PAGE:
Well, I had done it many times, and I was reasonably familiar with that somewhat tricky trail through the woods - but never at night when the moon was providing the only light. To the defense of my sanity, I did drop the silly idea a few times before I finally succumbed.
Those two hours of brisk climbing that it would have normally taken me to get to the top stretched to some three and a half, while I was careful enough not to get lost in woods. But I made it to the top.
There I sat down, facing the lit up panorama of the city far below, wiping sweat off my face and neck, and shaking my head with a smile of accomplishment. Then and there I understood that person who - asked why he wanted to climb a mountain - said: "Because it was there".
Freezing a Myth to Its Death
On a certain very cold winter day in my late teens, my cousin, a strange dude - actually a very strange dude with some traces of a schizoid nature - mentioned to me how he was writing a script for an "experimental" movie.
He was a member of a cinema-club, and that's what those movies were called, more like todays little longer videos. They were silent, with just a background music, and had a purpose to metaphorically depict some life truisms.
So he was telling me about it, not forgetting to mention that he doubted that he would be able to find a crazy guy to play the part, because according to his script such a sucker would have to be dressed only in a white t-shirt and white jeans in that freezing weather. Well, I must have ignored that part or something because I heard my mouth blurting out: "I have a white t-shirt and white jeans".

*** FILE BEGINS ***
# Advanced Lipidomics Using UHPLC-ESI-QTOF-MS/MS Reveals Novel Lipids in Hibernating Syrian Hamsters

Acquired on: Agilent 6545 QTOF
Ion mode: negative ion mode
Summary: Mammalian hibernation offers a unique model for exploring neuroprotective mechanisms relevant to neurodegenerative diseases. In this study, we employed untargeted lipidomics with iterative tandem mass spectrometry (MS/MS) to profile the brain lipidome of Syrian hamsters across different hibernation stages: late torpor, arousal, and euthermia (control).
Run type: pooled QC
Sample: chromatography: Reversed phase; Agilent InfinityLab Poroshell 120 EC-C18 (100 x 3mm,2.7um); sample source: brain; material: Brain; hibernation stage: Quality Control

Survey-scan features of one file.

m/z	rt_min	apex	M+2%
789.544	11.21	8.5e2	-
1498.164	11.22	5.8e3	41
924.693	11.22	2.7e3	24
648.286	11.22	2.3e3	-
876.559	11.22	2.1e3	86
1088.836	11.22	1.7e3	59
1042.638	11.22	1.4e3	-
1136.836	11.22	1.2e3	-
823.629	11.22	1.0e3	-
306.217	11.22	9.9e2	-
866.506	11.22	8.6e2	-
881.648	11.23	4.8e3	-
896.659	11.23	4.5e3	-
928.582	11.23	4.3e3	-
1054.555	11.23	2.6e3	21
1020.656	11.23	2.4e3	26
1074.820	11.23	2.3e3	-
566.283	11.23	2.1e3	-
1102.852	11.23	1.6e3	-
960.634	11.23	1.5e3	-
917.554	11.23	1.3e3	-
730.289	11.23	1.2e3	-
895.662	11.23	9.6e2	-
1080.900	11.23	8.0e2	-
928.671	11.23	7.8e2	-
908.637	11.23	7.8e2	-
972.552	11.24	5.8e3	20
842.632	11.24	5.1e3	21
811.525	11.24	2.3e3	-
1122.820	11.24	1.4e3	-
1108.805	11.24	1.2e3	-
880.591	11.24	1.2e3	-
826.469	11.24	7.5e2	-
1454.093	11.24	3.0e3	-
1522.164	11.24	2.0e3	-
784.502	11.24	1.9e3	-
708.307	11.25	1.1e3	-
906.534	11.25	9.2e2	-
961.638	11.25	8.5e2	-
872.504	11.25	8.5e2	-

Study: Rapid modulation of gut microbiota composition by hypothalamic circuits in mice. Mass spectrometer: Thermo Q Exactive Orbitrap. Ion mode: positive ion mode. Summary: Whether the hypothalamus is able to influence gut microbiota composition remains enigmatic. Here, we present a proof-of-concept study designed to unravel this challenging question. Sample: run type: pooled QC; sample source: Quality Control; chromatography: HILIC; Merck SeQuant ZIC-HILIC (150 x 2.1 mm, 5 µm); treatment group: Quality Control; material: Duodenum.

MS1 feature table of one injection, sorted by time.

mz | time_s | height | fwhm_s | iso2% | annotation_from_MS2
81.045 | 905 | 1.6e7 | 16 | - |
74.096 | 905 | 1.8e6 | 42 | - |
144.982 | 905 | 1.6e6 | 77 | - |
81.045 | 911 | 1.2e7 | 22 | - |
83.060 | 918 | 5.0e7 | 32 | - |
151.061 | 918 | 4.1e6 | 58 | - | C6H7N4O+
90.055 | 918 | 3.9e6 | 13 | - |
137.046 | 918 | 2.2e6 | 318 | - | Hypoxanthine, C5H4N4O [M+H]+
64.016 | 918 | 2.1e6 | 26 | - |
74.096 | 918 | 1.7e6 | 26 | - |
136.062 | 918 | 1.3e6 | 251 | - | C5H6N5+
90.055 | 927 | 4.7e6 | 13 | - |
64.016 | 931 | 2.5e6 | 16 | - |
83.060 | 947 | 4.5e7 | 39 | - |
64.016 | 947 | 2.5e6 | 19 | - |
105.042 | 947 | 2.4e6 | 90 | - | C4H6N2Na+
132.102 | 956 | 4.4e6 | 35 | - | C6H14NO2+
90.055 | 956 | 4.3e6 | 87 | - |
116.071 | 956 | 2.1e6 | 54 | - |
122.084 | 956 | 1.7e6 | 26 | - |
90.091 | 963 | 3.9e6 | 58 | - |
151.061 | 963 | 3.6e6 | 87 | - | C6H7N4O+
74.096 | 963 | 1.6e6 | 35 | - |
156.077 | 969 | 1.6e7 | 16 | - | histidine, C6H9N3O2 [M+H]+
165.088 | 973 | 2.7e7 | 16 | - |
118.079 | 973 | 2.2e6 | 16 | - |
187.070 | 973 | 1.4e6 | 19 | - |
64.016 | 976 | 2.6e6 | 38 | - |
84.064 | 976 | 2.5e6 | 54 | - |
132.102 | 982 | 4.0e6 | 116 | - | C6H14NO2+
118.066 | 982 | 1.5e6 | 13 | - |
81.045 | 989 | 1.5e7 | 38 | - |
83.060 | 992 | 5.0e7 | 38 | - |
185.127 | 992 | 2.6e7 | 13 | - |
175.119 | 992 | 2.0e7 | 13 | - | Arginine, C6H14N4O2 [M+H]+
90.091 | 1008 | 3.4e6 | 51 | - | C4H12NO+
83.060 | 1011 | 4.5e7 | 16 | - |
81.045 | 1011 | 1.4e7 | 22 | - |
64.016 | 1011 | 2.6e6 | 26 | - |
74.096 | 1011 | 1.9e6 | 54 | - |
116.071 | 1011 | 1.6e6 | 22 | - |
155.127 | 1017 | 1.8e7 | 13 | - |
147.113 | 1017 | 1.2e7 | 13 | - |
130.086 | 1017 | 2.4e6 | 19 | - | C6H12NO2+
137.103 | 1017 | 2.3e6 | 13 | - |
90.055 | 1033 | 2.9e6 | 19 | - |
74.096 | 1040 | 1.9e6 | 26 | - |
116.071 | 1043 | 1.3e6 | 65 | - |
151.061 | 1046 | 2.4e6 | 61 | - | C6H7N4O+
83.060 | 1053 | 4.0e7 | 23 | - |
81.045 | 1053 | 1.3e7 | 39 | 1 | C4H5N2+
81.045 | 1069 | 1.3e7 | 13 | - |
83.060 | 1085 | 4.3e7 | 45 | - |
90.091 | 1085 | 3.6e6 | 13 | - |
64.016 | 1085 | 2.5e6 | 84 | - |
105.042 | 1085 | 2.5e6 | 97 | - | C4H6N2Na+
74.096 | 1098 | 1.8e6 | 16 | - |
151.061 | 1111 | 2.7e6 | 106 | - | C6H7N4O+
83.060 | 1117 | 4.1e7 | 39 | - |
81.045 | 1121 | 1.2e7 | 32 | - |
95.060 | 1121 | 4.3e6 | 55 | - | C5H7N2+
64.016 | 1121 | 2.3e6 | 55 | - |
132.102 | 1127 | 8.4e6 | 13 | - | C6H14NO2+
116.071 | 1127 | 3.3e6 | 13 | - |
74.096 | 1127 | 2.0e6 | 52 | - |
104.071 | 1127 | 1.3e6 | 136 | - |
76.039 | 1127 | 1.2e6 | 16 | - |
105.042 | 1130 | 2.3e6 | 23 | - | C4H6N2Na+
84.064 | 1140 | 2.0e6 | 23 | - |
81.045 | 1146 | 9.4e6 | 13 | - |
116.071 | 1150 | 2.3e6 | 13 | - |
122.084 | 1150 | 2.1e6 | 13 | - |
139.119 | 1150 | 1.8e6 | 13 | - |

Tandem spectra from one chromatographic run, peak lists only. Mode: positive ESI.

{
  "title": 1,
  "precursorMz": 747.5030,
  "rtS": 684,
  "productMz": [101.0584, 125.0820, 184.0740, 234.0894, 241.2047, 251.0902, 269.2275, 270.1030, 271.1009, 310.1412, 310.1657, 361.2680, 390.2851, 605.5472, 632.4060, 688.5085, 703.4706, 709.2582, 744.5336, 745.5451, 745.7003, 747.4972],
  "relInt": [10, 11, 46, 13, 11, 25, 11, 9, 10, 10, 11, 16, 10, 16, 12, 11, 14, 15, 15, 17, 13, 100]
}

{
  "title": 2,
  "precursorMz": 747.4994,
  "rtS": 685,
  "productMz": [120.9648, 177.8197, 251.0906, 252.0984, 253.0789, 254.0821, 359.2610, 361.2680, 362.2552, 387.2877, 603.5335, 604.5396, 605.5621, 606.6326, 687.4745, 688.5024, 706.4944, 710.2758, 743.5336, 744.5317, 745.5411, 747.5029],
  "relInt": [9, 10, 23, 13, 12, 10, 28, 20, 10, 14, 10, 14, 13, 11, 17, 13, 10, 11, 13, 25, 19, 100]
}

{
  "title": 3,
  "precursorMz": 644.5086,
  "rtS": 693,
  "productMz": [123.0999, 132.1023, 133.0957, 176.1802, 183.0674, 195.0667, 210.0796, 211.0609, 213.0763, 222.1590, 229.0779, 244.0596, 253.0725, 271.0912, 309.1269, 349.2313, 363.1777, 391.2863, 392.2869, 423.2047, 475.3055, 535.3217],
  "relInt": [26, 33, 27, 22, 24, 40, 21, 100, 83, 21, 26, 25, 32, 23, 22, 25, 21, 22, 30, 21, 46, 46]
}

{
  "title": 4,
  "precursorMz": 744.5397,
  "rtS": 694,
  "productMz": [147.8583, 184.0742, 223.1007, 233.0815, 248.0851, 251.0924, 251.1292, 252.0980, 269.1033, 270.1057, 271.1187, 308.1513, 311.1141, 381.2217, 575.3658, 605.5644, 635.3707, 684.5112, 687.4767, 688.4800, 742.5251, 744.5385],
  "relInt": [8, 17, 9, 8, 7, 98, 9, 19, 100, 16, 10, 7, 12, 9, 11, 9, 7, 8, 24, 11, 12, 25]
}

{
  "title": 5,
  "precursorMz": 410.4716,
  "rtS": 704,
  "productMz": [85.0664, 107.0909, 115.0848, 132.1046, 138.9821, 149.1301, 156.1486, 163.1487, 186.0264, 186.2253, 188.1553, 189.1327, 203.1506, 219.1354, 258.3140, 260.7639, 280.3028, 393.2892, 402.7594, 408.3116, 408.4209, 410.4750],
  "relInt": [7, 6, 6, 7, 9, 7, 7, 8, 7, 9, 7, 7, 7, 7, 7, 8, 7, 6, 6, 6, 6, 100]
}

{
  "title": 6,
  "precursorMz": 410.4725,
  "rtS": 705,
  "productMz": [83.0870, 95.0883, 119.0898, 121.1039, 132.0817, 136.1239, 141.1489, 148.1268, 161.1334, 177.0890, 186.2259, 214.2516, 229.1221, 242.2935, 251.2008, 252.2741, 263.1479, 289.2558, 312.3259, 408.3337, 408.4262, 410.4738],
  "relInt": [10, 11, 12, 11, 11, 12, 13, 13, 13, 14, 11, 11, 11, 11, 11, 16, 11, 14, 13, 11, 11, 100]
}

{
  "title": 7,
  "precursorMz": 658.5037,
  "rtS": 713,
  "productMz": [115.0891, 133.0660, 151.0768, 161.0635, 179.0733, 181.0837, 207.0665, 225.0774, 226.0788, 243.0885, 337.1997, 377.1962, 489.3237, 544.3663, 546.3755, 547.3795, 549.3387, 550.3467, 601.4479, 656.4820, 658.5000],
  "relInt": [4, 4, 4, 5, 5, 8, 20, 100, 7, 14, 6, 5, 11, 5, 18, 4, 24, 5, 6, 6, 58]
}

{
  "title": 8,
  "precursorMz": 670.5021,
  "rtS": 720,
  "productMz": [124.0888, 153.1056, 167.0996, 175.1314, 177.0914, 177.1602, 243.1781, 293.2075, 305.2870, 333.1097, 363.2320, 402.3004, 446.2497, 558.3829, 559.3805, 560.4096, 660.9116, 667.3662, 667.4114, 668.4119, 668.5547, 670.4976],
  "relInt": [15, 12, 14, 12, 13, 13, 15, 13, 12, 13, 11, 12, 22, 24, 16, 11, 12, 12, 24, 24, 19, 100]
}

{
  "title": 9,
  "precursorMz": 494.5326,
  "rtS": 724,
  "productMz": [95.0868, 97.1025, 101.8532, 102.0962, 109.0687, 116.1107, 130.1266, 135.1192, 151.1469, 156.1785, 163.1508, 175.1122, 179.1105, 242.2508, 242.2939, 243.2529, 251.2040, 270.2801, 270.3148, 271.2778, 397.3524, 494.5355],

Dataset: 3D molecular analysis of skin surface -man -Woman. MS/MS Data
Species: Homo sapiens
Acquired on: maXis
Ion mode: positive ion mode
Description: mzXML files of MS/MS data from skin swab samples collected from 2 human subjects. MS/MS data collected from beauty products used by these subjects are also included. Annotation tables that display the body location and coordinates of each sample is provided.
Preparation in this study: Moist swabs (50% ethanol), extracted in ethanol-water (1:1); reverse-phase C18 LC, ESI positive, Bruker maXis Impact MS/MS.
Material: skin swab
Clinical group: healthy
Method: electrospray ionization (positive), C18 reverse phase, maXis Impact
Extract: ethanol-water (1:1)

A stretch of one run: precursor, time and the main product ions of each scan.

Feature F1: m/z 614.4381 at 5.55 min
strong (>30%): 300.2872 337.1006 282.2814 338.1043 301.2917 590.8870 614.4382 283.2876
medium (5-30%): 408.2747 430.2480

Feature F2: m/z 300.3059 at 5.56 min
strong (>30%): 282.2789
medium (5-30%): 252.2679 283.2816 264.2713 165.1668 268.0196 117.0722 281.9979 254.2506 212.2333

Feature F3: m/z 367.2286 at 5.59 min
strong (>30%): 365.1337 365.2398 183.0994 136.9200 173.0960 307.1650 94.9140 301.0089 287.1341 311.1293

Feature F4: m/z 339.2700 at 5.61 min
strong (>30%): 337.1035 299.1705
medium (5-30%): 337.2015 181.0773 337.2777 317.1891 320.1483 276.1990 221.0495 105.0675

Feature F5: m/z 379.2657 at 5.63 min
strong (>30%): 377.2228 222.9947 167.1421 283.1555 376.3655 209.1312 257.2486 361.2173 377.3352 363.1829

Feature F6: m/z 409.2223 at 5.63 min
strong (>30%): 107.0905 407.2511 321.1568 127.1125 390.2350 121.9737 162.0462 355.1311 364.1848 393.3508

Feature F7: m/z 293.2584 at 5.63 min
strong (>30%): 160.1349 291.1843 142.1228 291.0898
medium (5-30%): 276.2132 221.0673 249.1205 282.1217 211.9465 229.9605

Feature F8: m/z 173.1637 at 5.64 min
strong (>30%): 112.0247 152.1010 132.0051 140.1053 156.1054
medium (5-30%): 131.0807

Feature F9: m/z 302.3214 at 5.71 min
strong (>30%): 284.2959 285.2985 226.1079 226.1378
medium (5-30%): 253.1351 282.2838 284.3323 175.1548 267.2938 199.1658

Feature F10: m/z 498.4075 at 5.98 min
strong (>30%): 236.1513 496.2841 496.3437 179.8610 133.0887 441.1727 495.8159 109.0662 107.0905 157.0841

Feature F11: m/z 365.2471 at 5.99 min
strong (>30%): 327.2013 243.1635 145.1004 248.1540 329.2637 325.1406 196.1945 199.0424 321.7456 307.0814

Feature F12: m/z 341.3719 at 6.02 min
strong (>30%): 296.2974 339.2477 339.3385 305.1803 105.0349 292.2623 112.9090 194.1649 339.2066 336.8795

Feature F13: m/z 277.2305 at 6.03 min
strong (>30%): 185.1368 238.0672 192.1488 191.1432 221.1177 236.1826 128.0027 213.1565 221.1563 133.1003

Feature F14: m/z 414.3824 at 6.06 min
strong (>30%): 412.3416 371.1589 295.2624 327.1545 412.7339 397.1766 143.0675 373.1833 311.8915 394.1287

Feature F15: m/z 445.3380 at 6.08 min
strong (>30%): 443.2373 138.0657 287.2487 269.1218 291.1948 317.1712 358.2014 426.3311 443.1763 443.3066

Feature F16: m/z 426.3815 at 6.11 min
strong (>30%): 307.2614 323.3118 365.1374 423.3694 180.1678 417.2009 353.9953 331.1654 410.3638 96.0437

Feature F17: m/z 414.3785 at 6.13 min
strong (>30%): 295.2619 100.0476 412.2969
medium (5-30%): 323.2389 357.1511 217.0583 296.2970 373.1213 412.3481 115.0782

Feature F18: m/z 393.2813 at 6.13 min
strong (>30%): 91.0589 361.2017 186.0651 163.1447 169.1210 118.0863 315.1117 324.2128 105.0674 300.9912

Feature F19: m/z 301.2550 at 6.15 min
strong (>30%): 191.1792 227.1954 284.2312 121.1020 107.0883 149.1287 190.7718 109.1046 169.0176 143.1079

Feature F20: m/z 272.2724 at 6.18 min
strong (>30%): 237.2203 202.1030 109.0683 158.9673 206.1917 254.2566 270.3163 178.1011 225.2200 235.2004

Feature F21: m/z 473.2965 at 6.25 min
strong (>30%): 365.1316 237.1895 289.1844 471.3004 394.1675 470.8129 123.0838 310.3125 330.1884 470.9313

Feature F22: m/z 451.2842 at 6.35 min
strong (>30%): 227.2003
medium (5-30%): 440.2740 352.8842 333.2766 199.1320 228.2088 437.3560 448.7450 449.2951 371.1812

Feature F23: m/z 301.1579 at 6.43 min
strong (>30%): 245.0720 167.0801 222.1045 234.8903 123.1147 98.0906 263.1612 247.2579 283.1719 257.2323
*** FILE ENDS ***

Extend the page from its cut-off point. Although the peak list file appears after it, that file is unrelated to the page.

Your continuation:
It was snowing that day, and the temperature was way bellow freezing, when our little group of a girl, my partner in that act of insanity, my cousin, a makeup dude, and myself braved to a meadow behind the city cemetery covered by two feet deep snow at some places. They were well camouflaged in several layers of winter clothing, and still shaking and pulling their heads into shoulders turtle style.
It took us about an hour to do the "movie". At the end, at a sudden spike of spitefulness toward weather - but mostly to show off my very hairy chest, I took my shirt off and laid my body on someone's grave covered with snow. Getting my deserved applause I got up, turned theatrically towards the grave and bowed with an apology for disturbing.
Other than for the effect of showing off, in that spiteful moment I was also debunking an myth. Namely, around my puberty time I was twice very sick on my lungs - and I don't mean just a pneumonia. Ever since, my grandma being my guardian angel would watch me like a hawk at winter time to make sure that I was putting on enough of clothes "to protect my sensitive lungs".
For an irony I chose to break that spell by laying my body on a grave - but well, what can I say, that was my way of making use of those crazy teenage hormones.
See Your Own Crossing Stones
I see myself as just an ordinary fellow without anything heroic about me. These stories had a modest purpose to show how it doesn't take more than a liberated spike of daring in guts to say "Yes, I can!" and then do things that we would never do if we always asked for a counsel of our sensible and cautious mind.
We could metaphorically compare it to an act of crossing a creek with some stones sticking out from water and forming a sort of irregular line stretching across it. The only way to do it right is to take a little sprint and by hardly touching those stones with our feet make it to the other side. Should we step on each one and pause, "planning our next step", we would likely end up falling in the water.
That's how I see some situations in life. So, go ahead, recognize those sticking stones in your own situations that are testing your metal - and then imagine me, if you care, on the other side waiting to welcome you with an applause.